In the airport a large, square, vending machine displays and distributes wilted bouquets of flowers. Each bundle slowly orbits on a rotating, metal Lazy Susan.
It looks like a time machine from Back to the Future, or a clunky display of microwaves stacked in a dated appliance store, assembled to resemble a giant four-paneled window frame. It’s a totally creepy object. A halogen tube runs along the top of the box and reads, in electric-green cursive, FRESH FLOWERS. Underneath this is a bright box-panel of white light that blares 24-HOUR FLOWER, accompanied by a sleazy picture of a rose stem laid sideways, as though reclining. Running down the centre line, dividing the four glass-fronted boxes, is a cash-slot machine. The slowly turning flowers sag, baking in the airless container, wrapped in cheerless plastic and secured with nasty, cheap, fuchsia plastic bows. The top right window is empty. Someone must have, that morning or last night, paid a stupidly expensive price for a gesture of love. In its empty settee is a violent-looking black metal cage twirling where the bouquet of roses and baby’s breath once spun.
I text Esteban a photo. Seizes means of nature, I type.
Wow… last minute gestures for men to take home to their wives after a weekend in Vegas, he responds.
The airport feels like the cavernous afterlife. There are no people. I can’t think what time I’ve arrived here and I’m fogged in jet-lag but it is so empty, so bleakly, starkly, harrowingly empty I genuinely wonder whether I’ve died. I sit on the shiny linoleum floor and lean against the wall to charge my phone. There are hardly any power outlets here, and none are placed beside seating. I’ll be in this airport for twelve hours.
You are making me laugh hysterically as I wait for the plane to arrive. I am holding my navy-blue passport which contains biometric information used to authenticate my identity and citizenship, to regulate the movement of my body, and maintain the regulation of borders. Resting on my lap is the wooden chess set you sent me from Ukraine, embossed with a faded ink stamp, postmarked pre-Soviet. It arrived at your apartment wrapped in soft layers of taped-together bubble-wrap tied by a blue-and-red ribbon embroidered in constructivist folk-art patterning. Each hand-whittled piece has a softly-rubbed emerald-green carpeted underside. The board is ringed with deep circles made by coffee cups during extended, late-night games played by Communists, or so we speculate, which makes me as glad as it makes you, despite my not having grown up under the regime as you did. I roll the soft wood of the queen piece between my forefinger and thumb. You are many hours away, where it is snowing.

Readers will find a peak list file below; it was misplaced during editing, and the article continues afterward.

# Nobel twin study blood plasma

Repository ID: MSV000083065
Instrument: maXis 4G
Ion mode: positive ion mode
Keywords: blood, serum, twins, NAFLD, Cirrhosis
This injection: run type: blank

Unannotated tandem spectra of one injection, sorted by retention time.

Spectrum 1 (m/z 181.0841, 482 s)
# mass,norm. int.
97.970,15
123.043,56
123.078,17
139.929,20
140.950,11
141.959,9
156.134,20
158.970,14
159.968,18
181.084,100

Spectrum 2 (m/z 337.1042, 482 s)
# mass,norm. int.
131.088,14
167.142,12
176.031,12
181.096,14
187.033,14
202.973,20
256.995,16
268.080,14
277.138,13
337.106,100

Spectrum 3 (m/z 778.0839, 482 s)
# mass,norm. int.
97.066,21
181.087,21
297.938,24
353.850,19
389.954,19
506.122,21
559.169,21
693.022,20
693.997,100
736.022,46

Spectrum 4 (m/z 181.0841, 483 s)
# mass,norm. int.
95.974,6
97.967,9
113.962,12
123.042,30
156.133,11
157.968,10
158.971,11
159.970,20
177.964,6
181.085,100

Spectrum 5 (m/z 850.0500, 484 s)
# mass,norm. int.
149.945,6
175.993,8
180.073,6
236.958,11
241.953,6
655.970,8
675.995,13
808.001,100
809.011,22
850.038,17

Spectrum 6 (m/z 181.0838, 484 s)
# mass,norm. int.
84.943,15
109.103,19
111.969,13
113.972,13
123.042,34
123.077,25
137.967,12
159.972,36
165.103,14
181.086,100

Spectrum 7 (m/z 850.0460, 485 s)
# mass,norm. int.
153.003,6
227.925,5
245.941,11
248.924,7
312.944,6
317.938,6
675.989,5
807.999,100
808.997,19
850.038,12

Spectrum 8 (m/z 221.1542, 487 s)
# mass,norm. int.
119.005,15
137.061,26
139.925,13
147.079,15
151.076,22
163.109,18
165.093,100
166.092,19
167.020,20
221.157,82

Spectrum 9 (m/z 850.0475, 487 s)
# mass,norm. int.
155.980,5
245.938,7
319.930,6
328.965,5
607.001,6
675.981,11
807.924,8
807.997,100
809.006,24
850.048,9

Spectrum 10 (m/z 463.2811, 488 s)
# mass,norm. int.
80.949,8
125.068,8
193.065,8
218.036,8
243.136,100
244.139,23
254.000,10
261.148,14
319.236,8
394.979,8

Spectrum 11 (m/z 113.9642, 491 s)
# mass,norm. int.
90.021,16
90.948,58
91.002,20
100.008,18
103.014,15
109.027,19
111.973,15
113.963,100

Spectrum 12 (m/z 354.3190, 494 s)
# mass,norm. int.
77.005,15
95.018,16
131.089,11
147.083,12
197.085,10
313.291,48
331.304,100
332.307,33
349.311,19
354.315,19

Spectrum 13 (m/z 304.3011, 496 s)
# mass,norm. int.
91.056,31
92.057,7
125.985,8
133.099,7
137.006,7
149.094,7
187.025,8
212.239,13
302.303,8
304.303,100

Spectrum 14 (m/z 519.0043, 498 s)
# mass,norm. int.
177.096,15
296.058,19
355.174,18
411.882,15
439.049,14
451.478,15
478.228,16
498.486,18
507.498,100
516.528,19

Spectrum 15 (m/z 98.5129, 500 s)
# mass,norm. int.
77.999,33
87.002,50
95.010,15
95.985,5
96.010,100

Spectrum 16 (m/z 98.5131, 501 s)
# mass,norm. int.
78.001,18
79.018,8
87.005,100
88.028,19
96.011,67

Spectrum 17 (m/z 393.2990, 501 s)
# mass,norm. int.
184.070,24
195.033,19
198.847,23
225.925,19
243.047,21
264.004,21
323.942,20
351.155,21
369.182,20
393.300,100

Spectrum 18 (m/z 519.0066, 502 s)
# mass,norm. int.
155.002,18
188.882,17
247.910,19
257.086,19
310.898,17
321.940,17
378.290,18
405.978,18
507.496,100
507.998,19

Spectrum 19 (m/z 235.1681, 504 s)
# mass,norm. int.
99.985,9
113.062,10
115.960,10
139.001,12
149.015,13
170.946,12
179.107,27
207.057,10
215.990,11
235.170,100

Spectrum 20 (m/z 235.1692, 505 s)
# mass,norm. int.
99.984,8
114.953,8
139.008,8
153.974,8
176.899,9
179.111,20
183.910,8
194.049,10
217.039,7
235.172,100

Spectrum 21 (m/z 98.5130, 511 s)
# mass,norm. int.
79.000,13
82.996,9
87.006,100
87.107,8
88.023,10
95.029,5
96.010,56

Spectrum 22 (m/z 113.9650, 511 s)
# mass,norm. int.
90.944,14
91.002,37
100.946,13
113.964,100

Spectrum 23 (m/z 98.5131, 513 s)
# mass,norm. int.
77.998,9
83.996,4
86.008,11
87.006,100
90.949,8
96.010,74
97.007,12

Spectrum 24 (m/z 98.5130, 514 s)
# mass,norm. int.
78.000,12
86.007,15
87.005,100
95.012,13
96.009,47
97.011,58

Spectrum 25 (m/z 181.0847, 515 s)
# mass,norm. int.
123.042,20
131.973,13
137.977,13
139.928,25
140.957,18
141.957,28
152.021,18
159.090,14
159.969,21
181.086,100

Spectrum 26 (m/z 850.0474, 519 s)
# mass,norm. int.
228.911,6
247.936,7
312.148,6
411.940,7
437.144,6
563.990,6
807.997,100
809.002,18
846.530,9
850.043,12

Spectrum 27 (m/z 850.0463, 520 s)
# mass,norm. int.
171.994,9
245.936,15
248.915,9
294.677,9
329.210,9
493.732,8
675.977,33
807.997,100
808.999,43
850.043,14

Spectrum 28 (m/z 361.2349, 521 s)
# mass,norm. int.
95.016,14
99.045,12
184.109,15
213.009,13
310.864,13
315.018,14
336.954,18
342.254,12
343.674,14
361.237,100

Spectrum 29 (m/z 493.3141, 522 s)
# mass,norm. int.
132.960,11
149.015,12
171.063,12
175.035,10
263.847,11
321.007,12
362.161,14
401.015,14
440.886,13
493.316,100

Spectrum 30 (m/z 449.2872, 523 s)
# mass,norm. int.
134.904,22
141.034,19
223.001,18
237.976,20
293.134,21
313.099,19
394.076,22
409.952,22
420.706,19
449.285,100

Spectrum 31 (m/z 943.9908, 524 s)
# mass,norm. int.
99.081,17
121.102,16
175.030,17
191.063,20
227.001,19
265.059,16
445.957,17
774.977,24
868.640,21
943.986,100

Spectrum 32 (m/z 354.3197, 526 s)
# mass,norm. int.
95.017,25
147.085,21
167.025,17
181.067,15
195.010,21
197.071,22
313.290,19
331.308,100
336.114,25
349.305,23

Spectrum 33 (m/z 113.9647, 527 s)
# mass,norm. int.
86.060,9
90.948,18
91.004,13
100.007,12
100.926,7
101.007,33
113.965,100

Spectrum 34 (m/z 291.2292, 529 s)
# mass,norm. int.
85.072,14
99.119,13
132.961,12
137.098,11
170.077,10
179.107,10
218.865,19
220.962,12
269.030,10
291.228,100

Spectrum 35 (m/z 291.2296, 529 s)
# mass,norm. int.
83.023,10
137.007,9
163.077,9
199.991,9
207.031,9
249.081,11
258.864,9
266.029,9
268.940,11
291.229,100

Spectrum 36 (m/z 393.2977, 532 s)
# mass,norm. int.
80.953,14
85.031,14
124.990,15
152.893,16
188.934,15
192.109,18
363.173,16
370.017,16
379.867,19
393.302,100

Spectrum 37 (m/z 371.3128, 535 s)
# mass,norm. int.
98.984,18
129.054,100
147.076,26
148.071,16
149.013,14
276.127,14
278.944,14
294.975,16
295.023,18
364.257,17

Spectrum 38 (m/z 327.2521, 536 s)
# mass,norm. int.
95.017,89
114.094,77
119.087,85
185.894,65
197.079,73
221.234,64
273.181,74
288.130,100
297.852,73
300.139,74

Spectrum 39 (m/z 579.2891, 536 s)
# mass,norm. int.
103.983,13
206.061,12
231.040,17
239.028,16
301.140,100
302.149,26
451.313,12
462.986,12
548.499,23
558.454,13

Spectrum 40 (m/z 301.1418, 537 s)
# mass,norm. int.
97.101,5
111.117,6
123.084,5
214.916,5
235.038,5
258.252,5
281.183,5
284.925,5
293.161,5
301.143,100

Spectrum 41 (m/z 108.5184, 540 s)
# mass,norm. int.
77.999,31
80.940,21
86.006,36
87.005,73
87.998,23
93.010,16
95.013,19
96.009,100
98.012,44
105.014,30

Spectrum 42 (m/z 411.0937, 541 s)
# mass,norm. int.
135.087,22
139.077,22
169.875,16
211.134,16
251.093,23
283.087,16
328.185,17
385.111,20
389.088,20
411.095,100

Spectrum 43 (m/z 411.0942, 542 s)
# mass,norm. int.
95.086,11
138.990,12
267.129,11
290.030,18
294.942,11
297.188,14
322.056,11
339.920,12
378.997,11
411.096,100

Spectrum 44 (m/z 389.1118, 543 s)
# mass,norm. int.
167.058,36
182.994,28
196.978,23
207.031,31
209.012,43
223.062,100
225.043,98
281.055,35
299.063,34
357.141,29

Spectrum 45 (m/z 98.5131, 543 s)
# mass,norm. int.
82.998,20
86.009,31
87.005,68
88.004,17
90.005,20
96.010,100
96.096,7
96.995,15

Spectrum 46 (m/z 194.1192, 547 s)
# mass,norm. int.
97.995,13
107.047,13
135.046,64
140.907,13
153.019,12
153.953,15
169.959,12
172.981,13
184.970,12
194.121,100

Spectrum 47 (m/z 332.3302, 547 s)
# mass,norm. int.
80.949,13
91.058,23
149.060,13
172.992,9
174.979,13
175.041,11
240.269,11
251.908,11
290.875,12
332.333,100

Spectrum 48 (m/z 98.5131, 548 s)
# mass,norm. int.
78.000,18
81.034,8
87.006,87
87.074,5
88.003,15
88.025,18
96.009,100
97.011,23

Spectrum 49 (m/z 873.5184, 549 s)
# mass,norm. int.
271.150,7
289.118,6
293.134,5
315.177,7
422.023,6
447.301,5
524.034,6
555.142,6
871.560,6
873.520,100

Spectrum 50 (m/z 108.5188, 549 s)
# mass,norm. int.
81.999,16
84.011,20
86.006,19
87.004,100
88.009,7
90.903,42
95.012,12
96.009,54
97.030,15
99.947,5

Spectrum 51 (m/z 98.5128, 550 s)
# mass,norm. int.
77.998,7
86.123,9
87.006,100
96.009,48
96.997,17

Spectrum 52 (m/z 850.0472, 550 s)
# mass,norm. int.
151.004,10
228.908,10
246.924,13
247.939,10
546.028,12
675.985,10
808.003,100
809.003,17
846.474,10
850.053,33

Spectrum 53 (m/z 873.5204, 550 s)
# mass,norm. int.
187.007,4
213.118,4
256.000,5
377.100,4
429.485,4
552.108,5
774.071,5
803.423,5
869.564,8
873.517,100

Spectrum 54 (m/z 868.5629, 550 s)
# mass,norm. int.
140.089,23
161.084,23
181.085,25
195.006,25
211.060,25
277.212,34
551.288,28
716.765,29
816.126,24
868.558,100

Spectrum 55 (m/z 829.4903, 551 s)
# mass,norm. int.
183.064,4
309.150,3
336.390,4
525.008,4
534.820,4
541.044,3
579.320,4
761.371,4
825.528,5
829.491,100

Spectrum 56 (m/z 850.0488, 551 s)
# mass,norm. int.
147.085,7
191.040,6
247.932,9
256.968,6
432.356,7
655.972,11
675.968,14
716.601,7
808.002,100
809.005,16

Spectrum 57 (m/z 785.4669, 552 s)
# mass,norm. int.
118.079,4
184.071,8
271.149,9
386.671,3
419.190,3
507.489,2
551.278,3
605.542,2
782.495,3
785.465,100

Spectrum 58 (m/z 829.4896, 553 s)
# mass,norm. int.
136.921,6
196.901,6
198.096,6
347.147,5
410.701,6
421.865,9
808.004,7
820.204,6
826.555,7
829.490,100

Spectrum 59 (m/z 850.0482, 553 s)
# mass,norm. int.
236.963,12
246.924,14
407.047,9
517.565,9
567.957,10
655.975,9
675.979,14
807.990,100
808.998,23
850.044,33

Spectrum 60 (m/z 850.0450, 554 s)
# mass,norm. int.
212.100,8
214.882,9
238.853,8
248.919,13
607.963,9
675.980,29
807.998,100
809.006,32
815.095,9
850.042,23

I think back to our departure, hours earlier. I had stripped off my layers of clothing beside the airline counter, pulling clothes off at the same time as piling clothing on in order to reduce my luggage weight. Wow, you said, in admiration. You look so glamorous doing that. There is a certain elegance in taking off one’s clothes with swift movements, suggesting desire and haste, at the same time as covering oneself, suggesting self-consciousness. My suitcase was still overweight, so I left several books with you, as you did with me when you left the west coast for the east, many months prior to this scene. I now wonder whether we will ever give back to the other what is ours.